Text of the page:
This year I wasn’t planning to make any New Year’s resolutions. What I really wanted was a New Year’s slogan. I wanted a phrase or a saying to echo like a guiding refrain throughout 2018.
I hoped the fortune cookie following my New Year’s Eve meal of Chinese dumplings might provide the wisdom I was seeking. After all, I’ve had some pretty awesome fortunes in my day. Unfortunately, I didn’t even understand it. (This was not the first time one of my kids had to explain the meaning of a fortune to me.)
“The early bird gets the worm, but the second mouse gets the cheese.”
My daughter Siobhan can explain this to you, if you’re interested. All I knew was that this was not my New Year’s slogan.
A few days later, I was reading through my students’ homework assignments. They were responding to a series of questions about 1 Corinthians 12-14. In 1 Corinthians, Paul was addressing a community of eager but immature Christians. They wanted to follow Christ, but they were still learning. Among other issues, they seemed to be in constant competition with one another. They even bragged about their own spiritual gifts! One Christian might flaunt that she could speak in tongues, another might boast that he had more knowledge, and so on.
How did Paul communicate to the Corinthians that this behavior, this attitude, had to stop? He wrote to them about the value of their spiritual gifts, and how wonderful it was that they were all unique parts of a functioning whole. And then he offered them one guiding criterion for determining how their gifts were to be understood and used. One by one, my students noted Paul’s simple guiding rule, echoing like a refrain: “Does it build up the Church?”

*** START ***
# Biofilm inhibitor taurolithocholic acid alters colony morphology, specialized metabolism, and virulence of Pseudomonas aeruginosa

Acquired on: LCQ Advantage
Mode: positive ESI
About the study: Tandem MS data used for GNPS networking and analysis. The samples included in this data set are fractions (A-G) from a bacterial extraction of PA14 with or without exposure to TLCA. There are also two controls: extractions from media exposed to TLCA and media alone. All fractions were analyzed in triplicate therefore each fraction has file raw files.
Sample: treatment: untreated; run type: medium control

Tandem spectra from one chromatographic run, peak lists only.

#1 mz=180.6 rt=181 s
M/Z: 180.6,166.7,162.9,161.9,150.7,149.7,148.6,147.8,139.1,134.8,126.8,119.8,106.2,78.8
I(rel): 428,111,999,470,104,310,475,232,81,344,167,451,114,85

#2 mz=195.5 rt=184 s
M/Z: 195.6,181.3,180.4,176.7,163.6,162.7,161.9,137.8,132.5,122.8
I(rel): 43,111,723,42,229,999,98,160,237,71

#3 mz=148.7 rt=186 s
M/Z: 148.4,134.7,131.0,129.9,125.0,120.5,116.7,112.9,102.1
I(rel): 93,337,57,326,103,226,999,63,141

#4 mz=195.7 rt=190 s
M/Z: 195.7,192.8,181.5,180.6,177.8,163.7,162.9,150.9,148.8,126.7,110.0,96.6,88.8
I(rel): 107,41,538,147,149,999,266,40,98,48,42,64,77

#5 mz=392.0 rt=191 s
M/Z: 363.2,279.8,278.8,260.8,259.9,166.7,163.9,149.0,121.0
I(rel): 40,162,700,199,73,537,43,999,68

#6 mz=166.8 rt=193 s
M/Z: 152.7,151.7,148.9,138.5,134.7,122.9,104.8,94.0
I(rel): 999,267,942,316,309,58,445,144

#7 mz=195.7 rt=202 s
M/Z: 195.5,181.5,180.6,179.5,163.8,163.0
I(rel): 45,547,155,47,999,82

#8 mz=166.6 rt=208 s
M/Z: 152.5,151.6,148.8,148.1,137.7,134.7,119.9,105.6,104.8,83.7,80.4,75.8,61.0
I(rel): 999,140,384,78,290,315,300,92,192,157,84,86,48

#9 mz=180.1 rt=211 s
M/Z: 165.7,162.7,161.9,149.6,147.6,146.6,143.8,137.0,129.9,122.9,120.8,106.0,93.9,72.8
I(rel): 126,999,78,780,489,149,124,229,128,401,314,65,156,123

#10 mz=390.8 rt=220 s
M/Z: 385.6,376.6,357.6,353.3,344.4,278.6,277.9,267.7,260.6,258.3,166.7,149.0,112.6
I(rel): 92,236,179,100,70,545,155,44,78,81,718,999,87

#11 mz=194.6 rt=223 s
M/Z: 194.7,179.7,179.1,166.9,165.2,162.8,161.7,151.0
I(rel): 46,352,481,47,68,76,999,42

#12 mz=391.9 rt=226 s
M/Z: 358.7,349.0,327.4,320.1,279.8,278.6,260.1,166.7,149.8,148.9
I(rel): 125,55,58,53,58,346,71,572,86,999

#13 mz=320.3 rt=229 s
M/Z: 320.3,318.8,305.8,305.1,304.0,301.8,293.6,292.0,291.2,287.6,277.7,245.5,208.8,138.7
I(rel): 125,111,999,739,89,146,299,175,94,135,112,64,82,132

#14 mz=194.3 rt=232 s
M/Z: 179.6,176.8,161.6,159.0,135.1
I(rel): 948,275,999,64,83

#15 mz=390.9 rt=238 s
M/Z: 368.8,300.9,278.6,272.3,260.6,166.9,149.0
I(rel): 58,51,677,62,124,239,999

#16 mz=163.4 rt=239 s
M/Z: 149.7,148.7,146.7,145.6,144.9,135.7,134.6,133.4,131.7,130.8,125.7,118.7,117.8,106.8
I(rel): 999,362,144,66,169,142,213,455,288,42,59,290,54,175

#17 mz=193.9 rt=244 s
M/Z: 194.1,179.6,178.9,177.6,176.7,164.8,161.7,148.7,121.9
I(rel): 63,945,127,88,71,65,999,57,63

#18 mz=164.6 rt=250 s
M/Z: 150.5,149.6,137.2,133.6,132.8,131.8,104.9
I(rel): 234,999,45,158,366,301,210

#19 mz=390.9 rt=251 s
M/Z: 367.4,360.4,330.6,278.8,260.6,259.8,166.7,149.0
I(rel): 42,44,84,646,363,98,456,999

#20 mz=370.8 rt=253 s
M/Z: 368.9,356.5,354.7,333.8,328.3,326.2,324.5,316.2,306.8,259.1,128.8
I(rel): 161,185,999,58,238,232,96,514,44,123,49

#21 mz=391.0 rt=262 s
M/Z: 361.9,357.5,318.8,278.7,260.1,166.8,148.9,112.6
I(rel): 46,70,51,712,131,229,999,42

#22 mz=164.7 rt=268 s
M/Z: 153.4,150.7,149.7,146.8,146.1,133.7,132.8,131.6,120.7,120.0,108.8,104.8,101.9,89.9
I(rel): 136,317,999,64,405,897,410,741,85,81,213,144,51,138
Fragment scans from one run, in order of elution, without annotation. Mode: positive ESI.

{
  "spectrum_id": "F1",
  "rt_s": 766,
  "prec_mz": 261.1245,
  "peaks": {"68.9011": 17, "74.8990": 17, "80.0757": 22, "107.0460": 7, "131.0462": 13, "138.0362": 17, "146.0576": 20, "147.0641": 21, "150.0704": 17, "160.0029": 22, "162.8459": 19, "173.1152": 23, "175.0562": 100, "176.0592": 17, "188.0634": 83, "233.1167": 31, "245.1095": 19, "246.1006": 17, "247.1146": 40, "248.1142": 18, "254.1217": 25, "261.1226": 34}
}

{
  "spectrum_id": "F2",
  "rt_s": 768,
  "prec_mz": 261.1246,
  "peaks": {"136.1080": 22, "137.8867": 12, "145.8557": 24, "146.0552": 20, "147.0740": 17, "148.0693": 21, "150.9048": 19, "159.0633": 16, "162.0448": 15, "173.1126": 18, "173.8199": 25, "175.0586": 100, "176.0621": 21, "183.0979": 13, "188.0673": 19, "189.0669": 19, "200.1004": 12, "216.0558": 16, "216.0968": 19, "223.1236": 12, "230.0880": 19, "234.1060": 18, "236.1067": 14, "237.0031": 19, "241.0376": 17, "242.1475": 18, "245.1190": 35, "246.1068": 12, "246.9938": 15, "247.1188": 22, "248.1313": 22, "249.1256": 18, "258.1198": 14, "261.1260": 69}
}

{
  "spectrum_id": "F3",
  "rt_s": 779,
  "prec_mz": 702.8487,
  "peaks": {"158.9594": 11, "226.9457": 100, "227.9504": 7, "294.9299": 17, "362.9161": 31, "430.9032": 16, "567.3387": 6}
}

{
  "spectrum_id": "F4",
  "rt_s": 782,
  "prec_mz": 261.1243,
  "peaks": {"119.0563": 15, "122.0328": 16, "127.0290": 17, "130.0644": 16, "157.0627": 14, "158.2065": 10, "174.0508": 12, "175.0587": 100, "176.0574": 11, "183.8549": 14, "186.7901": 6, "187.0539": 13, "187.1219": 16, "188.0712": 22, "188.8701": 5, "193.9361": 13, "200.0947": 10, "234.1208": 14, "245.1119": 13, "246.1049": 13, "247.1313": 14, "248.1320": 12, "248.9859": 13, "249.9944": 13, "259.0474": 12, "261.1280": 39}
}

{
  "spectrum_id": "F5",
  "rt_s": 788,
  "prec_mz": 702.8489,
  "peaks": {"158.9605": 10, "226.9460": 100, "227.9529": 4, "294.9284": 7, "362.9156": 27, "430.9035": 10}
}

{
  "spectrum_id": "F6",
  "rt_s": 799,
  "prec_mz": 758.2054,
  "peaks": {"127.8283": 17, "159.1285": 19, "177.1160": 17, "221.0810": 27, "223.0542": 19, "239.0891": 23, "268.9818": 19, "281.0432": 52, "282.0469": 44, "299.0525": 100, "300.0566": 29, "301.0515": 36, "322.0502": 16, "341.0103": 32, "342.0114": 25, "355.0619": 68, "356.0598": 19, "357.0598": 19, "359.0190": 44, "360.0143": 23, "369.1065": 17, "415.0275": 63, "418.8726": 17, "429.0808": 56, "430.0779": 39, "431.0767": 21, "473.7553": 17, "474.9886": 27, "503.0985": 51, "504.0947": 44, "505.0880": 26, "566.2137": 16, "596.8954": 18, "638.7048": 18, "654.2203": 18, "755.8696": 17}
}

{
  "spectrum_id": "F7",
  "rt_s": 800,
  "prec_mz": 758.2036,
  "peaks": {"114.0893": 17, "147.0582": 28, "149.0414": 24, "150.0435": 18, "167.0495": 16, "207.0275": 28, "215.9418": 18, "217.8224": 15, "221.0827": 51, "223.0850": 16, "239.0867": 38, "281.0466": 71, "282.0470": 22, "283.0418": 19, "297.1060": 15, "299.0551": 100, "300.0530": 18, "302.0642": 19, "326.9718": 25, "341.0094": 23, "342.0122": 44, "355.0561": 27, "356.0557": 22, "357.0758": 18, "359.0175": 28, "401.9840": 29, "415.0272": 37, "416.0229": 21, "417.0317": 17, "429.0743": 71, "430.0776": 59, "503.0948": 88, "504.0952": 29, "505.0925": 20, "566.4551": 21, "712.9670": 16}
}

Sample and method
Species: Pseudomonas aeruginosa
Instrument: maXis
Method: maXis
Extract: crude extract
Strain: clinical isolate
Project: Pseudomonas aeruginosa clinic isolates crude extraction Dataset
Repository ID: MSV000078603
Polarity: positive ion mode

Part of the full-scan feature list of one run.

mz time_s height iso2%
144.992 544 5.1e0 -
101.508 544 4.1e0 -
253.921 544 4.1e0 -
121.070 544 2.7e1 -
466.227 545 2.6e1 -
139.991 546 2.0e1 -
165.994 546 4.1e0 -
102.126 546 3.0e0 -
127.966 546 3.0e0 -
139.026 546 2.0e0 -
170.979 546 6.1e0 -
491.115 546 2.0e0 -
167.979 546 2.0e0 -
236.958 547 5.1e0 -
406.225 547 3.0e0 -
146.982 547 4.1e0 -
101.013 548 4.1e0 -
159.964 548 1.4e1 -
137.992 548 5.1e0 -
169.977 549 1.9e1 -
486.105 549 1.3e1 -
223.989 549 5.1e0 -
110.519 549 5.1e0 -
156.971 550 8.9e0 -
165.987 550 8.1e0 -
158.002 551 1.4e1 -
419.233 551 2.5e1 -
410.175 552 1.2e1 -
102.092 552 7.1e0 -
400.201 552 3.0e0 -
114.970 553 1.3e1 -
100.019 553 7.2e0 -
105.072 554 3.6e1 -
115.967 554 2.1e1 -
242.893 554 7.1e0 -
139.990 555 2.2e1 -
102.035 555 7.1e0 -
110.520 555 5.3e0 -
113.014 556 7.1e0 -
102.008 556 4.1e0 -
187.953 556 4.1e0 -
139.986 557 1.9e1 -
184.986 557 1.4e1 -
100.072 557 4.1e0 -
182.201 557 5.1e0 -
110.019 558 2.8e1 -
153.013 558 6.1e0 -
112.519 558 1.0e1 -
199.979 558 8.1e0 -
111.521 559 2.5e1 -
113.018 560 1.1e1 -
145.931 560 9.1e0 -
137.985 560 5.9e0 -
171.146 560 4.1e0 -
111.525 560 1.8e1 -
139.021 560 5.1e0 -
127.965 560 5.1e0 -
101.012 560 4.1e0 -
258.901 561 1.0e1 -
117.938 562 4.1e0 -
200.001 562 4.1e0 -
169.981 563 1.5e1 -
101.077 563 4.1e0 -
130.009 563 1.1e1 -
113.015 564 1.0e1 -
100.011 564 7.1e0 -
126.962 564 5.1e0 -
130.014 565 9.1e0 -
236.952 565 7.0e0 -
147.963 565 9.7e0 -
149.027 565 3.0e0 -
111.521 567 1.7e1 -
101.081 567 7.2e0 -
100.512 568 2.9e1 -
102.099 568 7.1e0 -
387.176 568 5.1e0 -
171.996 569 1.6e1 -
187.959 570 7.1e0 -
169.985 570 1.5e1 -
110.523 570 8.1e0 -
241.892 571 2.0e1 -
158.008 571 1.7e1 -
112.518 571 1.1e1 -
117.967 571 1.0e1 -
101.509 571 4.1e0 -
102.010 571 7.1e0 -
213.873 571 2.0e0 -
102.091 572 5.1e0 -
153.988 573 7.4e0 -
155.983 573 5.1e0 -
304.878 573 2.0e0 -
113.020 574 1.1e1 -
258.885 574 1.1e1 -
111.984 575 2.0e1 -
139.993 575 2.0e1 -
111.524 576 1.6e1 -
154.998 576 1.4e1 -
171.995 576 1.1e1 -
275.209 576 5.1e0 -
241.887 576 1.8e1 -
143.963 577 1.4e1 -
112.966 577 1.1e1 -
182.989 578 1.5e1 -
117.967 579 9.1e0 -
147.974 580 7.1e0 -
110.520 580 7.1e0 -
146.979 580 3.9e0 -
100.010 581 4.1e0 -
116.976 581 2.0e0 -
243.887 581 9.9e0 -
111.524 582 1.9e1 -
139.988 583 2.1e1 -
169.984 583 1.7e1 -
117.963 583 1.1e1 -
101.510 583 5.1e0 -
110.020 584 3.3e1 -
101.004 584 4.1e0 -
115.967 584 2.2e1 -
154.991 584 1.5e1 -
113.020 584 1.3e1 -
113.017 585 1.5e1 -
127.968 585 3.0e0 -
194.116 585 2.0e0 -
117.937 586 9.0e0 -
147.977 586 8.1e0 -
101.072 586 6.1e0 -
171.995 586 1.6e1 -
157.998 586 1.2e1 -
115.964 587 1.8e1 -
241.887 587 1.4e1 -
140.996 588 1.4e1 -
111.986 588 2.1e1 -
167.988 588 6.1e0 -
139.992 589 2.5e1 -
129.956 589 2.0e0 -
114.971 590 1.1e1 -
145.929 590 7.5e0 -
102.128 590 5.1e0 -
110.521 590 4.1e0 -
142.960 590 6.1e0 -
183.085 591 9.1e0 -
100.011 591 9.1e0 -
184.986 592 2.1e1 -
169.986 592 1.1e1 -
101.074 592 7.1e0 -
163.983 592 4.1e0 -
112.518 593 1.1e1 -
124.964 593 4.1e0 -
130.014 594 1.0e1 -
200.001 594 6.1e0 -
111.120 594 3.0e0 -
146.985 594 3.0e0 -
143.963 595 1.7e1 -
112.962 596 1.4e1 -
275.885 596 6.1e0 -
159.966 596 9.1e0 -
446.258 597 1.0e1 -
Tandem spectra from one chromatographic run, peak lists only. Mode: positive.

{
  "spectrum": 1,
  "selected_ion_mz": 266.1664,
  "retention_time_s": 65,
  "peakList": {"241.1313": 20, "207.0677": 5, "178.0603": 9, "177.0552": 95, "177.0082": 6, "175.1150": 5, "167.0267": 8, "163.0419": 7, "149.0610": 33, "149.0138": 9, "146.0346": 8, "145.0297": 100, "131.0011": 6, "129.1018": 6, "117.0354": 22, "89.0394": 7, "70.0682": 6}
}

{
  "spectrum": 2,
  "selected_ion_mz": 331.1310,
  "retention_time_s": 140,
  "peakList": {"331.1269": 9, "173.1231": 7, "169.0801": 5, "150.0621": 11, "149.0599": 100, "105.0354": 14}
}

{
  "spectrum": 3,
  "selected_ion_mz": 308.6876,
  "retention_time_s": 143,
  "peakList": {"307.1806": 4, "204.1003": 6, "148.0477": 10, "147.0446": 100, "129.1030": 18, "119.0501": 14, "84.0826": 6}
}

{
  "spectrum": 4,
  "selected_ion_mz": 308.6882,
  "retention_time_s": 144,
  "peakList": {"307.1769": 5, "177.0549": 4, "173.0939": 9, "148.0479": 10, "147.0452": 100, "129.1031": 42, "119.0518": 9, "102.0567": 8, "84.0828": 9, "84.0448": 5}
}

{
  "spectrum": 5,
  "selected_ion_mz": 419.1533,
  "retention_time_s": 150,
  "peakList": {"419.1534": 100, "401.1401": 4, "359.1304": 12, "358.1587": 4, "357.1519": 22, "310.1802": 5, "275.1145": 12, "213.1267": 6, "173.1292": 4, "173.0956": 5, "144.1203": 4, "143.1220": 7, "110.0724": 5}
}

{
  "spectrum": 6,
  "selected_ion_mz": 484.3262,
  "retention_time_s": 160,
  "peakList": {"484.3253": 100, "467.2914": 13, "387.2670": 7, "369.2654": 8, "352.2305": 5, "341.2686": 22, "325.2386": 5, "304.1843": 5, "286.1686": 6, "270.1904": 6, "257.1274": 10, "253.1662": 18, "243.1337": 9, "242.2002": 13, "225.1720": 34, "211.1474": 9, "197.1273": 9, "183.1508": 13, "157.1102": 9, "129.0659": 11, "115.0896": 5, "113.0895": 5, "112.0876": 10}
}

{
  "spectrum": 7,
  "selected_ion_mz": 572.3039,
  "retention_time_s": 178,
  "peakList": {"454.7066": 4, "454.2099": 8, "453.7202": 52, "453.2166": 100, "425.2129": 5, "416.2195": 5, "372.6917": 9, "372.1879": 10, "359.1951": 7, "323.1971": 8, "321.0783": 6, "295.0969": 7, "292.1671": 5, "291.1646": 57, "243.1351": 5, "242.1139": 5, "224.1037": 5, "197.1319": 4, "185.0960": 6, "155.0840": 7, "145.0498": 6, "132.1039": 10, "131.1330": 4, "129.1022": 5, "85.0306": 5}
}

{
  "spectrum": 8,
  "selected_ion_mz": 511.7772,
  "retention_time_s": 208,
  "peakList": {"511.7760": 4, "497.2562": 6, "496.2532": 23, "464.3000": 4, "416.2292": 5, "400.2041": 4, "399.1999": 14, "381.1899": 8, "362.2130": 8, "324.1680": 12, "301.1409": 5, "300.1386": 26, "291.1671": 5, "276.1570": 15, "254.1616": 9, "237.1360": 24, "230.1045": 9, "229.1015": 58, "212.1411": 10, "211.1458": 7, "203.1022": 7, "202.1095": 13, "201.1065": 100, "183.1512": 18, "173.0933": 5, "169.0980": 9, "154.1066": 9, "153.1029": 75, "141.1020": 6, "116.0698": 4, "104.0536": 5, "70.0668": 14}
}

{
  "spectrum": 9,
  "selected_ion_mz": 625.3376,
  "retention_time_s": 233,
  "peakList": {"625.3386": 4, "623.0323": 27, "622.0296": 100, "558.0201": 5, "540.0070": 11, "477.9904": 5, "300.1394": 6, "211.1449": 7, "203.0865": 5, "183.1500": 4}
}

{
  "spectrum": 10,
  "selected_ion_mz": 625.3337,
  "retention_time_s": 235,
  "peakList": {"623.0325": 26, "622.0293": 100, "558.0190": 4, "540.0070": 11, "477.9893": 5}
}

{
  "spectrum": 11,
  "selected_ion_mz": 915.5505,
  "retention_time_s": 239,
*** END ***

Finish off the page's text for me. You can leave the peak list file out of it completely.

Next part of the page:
And here was my slogan. Here was a simple question to ask myself in many situations, in many decisions: “If I do this...does it build up the Church? If I think this way...does it build up the Church?” To build up is to provide support, to bolster, to help, to heal. This is why St. Paul brilliantly concluded that love is the greatest spiritual gift – better by far than teaching or leading or speaking in tongues or prophecy. Love never divides as these other gifts sometimes do – when they are used to exclude, to compete, to denigrate or to build up oneself at the expense of the community. But love? Love only serves. It is patient and kind. It is not inflated. It does not brood. Love never fails.
I thought you might be looking for a slogan too, so I’m sharing. Here’s to 2018!
“Everything should be done for building up” (1 Cor. 14:26).